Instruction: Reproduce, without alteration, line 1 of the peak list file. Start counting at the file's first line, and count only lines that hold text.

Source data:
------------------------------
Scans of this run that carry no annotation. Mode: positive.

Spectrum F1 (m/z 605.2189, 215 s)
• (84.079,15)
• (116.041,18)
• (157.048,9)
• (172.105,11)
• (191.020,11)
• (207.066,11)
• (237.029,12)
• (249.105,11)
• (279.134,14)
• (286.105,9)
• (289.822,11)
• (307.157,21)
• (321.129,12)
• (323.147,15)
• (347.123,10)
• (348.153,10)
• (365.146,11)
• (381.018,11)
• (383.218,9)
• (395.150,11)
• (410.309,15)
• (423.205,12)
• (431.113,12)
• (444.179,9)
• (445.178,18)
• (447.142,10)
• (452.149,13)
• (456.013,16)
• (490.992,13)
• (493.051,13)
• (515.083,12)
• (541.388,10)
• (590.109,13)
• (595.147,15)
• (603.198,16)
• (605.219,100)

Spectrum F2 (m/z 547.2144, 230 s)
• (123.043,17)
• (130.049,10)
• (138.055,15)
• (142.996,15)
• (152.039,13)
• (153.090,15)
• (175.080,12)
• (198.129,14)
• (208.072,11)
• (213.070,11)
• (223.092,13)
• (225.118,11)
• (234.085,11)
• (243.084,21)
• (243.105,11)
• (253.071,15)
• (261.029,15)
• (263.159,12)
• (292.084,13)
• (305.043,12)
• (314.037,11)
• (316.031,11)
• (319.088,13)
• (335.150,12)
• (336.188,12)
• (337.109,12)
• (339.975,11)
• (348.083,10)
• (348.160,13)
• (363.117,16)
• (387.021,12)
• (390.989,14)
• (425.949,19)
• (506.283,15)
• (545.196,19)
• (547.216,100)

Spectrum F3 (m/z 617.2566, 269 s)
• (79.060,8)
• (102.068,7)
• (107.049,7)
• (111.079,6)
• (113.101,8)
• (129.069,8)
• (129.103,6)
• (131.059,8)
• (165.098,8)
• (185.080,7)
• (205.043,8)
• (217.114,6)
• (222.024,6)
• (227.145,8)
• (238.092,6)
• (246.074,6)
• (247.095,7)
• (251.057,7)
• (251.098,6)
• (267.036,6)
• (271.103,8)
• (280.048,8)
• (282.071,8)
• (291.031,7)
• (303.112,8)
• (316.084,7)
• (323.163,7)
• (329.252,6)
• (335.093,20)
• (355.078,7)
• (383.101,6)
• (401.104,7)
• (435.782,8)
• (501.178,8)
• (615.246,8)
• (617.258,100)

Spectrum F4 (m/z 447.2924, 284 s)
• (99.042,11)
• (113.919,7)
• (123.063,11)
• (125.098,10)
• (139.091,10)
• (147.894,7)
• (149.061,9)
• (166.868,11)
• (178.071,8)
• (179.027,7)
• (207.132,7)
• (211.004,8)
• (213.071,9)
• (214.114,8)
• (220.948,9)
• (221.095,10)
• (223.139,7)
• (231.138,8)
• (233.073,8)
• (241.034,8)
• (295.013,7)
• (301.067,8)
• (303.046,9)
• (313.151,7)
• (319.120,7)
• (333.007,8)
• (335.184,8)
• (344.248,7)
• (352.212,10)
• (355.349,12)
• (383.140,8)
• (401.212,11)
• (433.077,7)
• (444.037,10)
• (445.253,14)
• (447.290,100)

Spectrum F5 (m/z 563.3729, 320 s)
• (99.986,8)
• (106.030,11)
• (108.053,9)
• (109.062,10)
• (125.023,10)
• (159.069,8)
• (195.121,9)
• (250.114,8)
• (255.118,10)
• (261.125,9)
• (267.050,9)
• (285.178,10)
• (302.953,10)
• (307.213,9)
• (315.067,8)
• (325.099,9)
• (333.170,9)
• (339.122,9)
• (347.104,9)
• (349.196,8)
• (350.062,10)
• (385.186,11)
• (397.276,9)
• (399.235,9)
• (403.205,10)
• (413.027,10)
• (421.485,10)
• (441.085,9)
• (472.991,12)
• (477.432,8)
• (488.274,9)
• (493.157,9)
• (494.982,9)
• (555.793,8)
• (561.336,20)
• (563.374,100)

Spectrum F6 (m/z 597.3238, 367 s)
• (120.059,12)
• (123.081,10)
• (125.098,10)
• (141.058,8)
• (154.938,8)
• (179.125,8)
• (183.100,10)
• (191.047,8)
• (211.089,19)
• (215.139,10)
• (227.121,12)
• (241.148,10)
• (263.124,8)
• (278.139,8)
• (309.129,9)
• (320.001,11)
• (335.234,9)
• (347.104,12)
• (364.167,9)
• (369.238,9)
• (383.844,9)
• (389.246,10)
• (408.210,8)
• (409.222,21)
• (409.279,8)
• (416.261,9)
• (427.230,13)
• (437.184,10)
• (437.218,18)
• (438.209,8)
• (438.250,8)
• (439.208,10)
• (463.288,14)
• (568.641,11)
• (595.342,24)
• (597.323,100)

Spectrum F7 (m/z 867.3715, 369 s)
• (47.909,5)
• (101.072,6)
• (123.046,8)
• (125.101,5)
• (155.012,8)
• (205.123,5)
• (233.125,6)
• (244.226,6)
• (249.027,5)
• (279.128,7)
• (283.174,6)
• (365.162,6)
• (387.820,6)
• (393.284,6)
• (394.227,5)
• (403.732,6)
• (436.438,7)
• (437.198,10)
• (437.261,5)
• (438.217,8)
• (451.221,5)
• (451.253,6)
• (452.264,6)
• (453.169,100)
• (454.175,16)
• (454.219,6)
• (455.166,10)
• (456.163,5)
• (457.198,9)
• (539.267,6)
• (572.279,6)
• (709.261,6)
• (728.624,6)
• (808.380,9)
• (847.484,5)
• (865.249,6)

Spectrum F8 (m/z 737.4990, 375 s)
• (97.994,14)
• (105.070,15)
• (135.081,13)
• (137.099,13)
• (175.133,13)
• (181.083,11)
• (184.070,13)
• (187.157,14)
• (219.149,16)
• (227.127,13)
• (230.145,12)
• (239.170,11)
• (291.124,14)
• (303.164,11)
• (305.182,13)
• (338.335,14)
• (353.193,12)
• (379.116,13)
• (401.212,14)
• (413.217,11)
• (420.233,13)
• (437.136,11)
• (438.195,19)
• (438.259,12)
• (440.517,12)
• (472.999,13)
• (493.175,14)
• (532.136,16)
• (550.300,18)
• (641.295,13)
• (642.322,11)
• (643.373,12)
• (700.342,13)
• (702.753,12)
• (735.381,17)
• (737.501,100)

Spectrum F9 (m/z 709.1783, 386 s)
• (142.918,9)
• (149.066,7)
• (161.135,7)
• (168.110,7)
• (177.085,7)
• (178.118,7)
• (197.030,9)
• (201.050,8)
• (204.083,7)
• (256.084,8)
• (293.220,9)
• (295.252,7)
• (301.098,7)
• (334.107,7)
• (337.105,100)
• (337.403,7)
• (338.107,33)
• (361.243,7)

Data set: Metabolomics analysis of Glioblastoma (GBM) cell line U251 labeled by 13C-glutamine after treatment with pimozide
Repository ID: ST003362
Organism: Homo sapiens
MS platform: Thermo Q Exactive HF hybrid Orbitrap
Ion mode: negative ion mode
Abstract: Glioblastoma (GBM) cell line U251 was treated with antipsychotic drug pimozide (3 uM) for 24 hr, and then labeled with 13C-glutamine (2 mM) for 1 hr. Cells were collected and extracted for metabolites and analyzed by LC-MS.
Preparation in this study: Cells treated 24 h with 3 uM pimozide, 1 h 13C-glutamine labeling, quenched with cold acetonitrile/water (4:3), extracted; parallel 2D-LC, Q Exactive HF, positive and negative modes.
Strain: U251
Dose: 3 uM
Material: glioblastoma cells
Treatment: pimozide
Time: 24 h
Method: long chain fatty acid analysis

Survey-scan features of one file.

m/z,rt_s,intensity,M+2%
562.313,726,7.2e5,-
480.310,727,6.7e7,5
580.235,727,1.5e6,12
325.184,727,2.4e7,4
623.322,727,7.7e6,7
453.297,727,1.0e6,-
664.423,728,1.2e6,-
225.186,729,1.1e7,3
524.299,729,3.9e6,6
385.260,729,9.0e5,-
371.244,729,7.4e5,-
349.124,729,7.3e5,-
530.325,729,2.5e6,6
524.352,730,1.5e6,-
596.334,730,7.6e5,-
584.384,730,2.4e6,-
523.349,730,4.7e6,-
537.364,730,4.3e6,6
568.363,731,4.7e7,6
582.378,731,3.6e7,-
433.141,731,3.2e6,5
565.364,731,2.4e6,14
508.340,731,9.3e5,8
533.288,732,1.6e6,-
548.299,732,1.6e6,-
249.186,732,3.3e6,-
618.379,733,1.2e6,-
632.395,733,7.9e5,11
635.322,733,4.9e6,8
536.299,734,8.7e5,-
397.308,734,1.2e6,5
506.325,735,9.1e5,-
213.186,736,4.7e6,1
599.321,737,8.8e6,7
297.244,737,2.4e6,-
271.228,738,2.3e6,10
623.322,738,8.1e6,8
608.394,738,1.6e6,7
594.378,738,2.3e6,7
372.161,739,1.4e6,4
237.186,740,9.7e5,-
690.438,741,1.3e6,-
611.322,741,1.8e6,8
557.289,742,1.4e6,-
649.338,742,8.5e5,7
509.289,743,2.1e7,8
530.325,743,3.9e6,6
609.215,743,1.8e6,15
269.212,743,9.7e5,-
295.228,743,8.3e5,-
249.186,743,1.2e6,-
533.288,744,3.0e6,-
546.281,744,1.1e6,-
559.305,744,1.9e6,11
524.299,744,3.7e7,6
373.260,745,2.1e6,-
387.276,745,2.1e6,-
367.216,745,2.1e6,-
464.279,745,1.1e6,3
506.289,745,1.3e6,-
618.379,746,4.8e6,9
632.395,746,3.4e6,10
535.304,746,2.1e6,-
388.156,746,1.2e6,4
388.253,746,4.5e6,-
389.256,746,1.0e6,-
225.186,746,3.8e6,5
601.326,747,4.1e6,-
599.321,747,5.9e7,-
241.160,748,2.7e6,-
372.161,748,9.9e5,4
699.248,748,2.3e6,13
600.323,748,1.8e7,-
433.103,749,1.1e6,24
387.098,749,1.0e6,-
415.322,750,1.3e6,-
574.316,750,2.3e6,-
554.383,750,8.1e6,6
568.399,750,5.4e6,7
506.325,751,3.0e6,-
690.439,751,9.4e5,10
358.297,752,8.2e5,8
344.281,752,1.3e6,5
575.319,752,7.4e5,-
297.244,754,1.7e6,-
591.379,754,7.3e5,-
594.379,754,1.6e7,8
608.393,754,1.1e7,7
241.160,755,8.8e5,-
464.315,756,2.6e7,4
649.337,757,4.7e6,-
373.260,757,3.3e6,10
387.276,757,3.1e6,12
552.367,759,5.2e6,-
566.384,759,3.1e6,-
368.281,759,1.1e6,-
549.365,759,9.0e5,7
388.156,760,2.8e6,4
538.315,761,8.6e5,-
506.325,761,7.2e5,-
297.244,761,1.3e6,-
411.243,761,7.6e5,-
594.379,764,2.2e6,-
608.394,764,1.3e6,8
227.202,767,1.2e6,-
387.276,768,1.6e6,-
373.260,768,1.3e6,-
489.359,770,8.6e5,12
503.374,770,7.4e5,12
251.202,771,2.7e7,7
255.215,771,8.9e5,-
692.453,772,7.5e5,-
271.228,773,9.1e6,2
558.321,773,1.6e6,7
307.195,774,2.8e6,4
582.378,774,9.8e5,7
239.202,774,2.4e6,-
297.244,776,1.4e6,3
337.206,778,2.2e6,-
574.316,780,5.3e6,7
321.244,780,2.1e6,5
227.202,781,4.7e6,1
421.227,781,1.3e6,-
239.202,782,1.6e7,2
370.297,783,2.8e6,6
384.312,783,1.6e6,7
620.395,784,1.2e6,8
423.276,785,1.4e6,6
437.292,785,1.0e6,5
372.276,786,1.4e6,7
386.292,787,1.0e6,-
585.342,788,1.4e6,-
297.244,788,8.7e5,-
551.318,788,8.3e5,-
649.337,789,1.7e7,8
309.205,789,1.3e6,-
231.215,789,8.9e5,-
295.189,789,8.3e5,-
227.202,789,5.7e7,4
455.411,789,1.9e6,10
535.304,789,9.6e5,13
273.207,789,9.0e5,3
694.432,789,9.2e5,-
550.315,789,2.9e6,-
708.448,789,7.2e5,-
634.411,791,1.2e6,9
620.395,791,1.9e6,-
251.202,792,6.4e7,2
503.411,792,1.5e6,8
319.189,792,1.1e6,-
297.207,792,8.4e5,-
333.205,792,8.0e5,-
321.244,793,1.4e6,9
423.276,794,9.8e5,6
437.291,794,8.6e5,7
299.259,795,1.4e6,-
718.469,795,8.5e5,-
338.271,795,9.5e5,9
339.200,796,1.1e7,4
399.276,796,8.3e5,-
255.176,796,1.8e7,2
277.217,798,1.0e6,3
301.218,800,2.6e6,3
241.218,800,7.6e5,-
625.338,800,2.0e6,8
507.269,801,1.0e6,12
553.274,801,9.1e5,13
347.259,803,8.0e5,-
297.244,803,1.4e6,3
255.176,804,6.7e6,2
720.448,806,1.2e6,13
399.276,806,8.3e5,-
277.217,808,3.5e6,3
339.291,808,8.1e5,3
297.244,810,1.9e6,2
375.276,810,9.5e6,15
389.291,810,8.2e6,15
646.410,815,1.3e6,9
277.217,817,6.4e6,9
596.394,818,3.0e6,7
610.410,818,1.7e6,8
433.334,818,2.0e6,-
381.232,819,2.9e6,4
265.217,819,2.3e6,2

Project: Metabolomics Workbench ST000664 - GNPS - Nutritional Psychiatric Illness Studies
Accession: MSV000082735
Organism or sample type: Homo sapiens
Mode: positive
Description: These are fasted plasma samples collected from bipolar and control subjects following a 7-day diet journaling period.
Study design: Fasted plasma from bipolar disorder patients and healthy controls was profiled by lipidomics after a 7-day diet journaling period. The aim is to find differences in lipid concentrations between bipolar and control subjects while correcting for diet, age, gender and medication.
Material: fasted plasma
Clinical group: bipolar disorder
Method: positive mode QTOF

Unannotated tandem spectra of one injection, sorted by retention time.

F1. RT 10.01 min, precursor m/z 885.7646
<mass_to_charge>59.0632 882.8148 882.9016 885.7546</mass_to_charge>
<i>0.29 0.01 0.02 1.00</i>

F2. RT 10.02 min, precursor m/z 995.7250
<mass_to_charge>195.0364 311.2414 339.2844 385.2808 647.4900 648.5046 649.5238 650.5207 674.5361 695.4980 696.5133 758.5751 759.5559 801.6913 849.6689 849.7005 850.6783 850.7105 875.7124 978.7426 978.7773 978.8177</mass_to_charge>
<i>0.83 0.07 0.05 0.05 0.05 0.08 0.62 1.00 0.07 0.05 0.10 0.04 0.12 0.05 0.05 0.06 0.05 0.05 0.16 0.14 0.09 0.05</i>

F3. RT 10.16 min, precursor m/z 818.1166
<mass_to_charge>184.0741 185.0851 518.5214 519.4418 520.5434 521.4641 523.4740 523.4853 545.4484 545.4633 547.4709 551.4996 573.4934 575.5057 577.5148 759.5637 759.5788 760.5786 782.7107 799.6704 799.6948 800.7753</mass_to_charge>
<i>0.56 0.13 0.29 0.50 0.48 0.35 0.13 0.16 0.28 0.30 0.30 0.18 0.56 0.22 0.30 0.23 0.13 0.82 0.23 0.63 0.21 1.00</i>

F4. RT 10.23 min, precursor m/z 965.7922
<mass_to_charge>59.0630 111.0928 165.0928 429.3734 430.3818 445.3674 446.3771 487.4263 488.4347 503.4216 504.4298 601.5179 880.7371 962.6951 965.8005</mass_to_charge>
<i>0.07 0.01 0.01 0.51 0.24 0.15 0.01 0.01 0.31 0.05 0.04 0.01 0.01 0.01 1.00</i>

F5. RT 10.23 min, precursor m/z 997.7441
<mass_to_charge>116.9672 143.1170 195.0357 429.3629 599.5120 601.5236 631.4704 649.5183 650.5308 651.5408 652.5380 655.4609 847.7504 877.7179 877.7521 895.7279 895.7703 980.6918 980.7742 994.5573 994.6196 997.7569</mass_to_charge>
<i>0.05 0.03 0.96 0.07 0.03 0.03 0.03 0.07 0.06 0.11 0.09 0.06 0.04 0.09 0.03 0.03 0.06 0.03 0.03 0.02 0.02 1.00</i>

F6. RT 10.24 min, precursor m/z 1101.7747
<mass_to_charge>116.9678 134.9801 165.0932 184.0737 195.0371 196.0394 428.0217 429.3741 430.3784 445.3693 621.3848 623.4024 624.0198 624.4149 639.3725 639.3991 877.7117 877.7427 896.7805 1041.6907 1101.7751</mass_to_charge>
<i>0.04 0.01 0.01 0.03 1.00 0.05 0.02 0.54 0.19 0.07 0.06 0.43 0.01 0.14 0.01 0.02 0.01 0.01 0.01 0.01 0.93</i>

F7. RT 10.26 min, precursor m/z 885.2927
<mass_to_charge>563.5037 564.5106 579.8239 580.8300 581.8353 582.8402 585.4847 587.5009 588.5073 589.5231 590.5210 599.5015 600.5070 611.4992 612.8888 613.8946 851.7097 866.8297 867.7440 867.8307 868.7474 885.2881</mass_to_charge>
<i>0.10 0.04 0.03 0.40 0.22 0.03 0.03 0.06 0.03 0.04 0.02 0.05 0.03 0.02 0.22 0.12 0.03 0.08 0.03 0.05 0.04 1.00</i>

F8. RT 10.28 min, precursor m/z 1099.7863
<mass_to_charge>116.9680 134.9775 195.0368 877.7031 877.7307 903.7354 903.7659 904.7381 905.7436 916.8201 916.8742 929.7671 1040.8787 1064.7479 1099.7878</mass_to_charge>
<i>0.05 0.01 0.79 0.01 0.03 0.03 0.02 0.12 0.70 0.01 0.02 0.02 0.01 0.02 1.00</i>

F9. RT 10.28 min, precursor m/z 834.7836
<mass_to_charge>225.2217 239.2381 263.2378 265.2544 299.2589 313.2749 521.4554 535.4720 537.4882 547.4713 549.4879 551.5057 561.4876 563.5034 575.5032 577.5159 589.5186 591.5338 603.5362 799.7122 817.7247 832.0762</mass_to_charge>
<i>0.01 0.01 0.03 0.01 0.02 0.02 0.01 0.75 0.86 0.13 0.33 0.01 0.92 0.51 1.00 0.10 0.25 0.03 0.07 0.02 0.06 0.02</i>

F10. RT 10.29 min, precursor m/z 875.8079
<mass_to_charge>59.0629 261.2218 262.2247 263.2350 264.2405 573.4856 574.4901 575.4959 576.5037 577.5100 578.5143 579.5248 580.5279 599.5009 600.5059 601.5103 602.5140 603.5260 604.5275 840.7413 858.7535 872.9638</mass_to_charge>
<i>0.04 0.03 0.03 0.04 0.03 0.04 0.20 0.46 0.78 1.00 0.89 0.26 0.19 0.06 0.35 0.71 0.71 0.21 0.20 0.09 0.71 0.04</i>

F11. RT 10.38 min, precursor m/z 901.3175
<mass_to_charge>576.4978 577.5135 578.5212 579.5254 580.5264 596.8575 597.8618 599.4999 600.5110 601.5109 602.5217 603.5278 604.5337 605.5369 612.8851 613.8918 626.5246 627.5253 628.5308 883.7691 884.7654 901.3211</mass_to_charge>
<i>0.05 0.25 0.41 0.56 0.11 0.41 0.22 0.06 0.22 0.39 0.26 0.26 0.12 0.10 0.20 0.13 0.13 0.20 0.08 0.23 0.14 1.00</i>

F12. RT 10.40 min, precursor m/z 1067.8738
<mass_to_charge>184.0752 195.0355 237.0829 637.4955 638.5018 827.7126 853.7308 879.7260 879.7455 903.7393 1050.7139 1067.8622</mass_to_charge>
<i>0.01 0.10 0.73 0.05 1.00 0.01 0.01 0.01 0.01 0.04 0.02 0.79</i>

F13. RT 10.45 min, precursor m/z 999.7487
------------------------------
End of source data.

Scans of this run that carry no annotation. Mode: positive.